Harris withholds election commission funding until talks held on processes

By Updated: May 21, 2019 8:49 PM CT | Published: May 21, 2019 5:33 PM CT

Shelby County Mayor Lee Harris said he’s not proposing additional funding for the Shelby County Election Commission for new voting machines until all parties – his administration, Election Commission and County Commission – further discuss improving the election process.  

“The Shelby County Election Commission, despite its name, is comprised of commissioners appointed by state officials,” Harris said in a statement Tuesday afternoon. “Shelby County government has few formal mechanisms to influence this important organization. However, we may be able to use the power of the purse to persuade the election commission to consider some much-needed improvements.

“I believe it’s a good idea to engage in a discussion on key areas, including the importance of early voting, voter registration and the timely reporting of election results.”

Shelby County Elections Administrator Linda Phillips said in a phone interview that while she is unsure of the current county commission’s desires, the previous commission made having new voting machines by the 2020 presidential election a priority. The new voting machines would also include a paper audit trail.

“In order to do that, it requires funding,” Phillips said. “The $2.4 million (in funding) we have from the state does not go very far in terms of doing this project.”

The election commission is scheduled to present its budget, along with any increase requests, Wednesday morning at the county commission’s next budget hearing.

The general fund includes $2 million for the election commission, but former Mayor Mark Luttrell's administration proposed $5 million in additional capital improvements funding for the new voting machines for fiscal 2020. That proposal was nonbinding, however, and does not affect Harris’ proposal.

Funding for the new voting machines would come from the county’s proposed $84.5 million capital improvement budget, which at present has no funds proposed for the election commission.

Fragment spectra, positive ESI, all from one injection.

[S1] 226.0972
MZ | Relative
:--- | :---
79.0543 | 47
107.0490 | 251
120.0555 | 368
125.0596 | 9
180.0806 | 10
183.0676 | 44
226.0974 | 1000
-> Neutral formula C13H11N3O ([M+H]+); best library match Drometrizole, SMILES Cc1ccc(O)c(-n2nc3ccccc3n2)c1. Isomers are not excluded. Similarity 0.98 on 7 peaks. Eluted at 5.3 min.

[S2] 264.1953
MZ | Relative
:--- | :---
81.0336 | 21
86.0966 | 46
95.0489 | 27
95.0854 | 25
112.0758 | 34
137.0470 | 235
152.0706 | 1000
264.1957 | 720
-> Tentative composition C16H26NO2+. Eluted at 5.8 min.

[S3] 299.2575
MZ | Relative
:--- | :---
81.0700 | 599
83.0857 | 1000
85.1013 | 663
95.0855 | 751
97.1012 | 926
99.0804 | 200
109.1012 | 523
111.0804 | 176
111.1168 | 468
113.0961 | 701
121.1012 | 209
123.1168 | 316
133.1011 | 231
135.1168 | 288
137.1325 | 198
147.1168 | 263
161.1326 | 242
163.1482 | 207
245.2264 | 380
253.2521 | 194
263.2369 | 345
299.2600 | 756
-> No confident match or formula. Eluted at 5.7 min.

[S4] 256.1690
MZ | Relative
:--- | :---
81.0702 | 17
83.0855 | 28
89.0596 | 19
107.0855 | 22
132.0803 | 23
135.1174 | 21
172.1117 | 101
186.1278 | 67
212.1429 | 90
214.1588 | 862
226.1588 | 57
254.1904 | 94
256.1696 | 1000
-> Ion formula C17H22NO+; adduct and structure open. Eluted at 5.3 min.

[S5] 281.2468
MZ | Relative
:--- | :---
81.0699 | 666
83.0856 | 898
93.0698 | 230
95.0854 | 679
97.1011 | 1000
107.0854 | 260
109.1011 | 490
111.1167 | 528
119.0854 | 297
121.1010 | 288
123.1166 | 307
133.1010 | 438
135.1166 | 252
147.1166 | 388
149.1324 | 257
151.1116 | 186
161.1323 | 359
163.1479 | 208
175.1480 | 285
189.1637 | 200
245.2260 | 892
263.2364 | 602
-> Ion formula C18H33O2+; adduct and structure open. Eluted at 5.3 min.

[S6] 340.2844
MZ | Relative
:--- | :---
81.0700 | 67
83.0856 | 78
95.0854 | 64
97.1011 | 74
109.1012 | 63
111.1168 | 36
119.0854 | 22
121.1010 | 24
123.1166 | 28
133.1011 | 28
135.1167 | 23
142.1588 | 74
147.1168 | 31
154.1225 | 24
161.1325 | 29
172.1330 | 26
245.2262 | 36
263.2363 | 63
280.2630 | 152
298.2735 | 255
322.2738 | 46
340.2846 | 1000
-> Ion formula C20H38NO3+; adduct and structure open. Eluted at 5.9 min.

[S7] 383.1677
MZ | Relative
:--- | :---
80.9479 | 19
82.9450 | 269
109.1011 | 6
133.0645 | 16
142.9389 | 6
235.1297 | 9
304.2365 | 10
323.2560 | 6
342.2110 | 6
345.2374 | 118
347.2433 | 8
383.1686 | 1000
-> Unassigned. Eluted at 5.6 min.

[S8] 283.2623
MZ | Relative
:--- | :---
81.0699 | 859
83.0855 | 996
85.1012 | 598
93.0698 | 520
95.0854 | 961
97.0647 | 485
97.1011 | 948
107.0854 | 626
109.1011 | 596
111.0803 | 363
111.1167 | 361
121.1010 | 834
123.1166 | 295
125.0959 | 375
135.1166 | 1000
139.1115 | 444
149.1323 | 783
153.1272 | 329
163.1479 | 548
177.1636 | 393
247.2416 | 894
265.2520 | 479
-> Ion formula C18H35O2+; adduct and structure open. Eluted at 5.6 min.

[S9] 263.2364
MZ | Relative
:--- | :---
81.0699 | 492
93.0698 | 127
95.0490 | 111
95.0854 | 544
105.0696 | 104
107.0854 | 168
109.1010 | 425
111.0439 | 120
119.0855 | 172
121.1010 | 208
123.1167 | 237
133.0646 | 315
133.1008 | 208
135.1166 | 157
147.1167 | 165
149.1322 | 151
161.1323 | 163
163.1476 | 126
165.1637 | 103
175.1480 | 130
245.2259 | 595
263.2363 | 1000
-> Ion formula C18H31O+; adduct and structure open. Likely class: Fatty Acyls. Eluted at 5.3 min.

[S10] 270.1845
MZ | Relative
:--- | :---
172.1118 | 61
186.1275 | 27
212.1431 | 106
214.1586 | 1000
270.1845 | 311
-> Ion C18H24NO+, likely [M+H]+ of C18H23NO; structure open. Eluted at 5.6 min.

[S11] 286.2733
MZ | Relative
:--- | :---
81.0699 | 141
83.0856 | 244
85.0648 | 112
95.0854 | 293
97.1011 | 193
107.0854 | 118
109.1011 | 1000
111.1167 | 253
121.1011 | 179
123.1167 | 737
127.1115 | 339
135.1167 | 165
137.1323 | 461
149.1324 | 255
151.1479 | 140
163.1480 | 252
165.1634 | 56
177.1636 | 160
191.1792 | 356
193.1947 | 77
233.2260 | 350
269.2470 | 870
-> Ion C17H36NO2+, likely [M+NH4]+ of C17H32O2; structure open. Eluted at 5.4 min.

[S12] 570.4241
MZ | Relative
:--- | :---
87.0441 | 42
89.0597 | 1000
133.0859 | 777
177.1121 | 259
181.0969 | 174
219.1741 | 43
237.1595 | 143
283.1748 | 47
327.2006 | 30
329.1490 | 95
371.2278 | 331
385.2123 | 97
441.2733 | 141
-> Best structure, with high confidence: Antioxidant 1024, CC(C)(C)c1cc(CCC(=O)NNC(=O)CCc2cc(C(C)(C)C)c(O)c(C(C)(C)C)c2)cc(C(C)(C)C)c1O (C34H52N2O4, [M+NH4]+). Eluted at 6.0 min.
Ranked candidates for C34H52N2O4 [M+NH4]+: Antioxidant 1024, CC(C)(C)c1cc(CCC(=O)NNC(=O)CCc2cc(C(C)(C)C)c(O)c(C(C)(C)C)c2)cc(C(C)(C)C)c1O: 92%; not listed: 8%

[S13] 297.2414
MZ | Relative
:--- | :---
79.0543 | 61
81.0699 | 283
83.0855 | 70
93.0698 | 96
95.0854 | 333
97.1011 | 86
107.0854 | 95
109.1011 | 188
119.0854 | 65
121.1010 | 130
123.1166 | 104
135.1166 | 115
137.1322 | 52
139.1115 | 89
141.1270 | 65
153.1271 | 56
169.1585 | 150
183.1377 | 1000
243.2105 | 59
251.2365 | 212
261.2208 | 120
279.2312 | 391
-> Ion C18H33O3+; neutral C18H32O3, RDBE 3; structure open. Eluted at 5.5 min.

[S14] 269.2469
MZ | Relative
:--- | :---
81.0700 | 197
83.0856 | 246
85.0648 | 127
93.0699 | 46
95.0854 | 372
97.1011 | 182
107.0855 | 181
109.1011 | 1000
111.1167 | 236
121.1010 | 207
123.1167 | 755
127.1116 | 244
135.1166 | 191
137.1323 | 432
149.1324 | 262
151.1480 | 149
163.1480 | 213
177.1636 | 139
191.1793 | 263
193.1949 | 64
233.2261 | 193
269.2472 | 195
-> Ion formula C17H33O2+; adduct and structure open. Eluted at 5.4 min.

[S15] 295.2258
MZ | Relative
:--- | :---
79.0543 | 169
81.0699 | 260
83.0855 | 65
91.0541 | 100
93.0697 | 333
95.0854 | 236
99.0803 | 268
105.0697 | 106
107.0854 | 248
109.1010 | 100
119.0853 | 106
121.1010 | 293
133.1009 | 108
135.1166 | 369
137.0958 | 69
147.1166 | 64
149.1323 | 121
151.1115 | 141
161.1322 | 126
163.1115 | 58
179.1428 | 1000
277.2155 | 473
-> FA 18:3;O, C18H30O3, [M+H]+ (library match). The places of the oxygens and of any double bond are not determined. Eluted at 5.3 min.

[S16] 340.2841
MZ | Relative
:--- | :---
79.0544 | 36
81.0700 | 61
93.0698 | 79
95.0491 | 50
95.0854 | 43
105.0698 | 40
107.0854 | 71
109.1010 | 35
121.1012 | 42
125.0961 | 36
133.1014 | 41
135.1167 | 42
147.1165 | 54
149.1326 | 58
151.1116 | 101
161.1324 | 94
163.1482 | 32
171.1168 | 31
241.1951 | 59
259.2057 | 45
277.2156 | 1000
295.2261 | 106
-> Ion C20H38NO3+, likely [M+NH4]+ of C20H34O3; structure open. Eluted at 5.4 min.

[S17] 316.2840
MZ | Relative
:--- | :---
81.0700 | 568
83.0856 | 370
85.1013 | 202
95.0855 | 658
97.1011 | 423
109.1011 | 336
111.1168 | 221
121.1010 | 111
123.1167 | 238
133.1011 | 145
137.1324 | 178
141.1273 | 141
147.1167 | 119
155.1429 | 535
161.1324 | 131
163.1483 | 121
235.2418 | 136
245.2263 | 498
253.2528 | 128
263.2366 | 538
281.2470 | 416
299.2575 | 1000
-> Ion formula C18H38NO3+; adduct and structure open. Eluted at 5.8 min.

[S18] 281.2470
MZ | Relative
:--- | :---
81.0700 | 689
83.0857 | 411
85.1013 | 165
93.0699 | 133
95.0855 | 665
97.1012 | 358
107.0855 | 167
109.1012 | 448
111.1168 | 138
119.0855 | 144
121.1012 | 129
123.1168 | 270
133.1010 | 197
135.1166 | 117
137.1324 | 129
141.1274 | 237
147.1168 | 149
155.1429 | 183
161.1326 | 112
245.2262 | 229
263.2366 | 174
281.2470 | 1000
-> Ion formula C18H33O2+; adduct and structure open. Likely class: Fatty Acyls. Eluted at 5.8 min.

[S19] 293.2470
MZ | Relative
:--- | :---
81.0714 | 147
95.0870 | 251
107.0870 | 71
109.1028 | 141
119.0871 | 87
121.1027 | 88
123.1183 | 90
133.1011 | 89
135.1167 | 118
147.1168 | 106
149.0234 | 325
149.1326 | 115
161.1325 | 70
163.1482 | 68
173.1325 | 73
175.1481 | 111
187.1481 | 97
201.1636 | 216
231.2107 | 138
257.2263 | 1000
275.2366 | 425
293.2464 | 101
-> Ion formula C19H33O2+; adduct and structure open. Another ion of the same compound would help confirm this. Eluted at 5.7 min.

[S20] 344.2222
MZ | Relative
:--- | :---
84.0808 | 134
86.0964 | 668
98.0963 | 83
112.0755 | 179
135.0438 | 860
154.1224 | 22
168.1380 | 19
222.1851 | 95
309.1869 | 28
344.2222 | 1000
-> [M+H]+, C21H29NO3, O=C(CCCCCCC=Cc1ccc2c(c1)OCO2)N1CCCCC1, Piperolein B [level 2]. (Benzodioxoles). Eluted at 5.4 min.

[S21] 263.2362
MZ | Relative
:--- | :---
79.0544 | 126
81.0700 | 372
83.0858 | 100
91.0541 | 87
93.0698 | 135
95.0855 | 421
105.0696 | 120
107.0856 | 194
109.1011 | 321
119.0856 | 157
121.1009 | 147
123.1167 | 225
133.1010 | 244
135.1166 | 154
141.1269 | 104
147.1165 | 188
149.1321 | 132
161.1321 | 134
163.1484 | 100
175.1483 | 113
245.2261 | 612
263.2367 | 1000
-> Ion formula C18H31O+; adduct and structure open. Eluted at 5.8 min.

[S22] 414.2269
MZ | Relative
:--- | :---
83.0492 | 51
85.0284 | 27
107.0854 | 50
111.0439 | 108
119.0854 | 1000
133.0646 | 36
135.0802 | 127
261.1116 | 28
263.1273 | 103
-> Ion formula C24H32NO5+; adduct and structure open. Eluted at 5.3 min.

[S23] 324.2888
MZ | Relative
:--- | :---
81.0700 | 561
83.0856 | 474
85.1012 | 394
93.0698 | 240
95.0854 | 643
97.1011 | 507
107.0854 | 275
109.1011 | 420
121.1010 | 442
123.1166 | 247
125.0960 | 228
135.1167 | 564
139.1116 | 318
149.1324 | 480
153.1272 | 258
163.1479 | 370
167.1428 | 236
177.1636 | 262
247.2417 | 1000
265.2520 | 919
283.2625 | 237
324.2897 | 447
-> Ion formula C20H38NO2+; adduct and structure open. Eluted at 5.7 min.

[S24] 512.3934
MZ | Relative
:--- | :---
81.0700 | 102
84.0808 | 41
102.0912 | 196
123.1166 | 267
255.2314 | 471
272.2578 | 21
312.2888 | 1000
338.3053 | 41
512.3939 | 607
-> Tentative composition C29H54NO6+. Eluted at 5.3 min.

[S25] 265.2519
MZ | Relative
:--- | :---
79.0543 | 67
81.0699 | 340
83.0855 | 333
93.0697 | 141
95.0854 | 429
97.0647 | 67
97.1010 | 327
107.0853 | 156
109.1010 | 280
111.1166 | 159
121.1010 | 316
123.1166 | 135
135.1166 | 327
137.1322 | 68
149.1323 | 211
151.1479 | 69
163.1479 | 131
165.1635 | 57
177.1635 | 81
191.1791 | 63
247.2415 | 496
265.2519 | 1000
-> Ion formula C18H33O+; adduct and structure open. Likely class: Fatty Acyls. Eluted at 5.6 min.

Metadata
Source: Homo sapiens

Harris also wants a plan from the election commission to expand voter registration and wants to know how it will prevent efforts to “criminalize voter registration efforts.”

Harris is alluding to legislation passed by the state this year that penalizes paid voter registration drives that turn in a certain number of incomplete forms and do not meet other requirements. Several organizations have filed a lawsuit against the law, citing voter suppression.  

Sam Stockard: Memphis-based group joins second lawsuit over new voter registration law

Phillips said the election commission is simply following the new law and that “we don’t make it.”

“The Legislature passed that law, and to hold funding hostage in retaliation for something we don’t control seems to be a disservice to the voters of Shelby County,” she said.

Commission Chairman Van Turner said he’s glad Harris made his comments prior to the election commission’s presentation to the County Commission because it will give them a chance to address his concerns.

Turner said Harris’ concerns are valid, but county commissioners needs to hear out the election commission and not ignore any critical requests it presents.

“We’ll weigh all the factors and we’ll do our best to come up with the best decision,” Turner said.

Harris also outlined he wants a plan in place to report election results after the polls close, and he wants early voting precincts to open at the same time in Memphis and the suburban cities in Shelby County.

“Early voting precincts in the urban core should not be set up to open after voting precincts in other areas,” Harris said.

Phillips said she is open to having more early voting locations if the county will fund it.

“Traditionally, we have used our judgment as to what is the best combination of servicing voters versus the amount of money we spend,” Phillips said. “But if it is important to Mayor Harris that we have early voting open at all sites on day one, that’s fine. He needs to fund it.”


Elections Linda Phillips Lee Harris Shelby County Commission Budget
Omer Yusuf

Omer Yusuf

Omer Yusuf is the county government reporter for The Daily Memphian. Omer was previously a reporter at The Jackson Sun and is a University of Memphis graduate.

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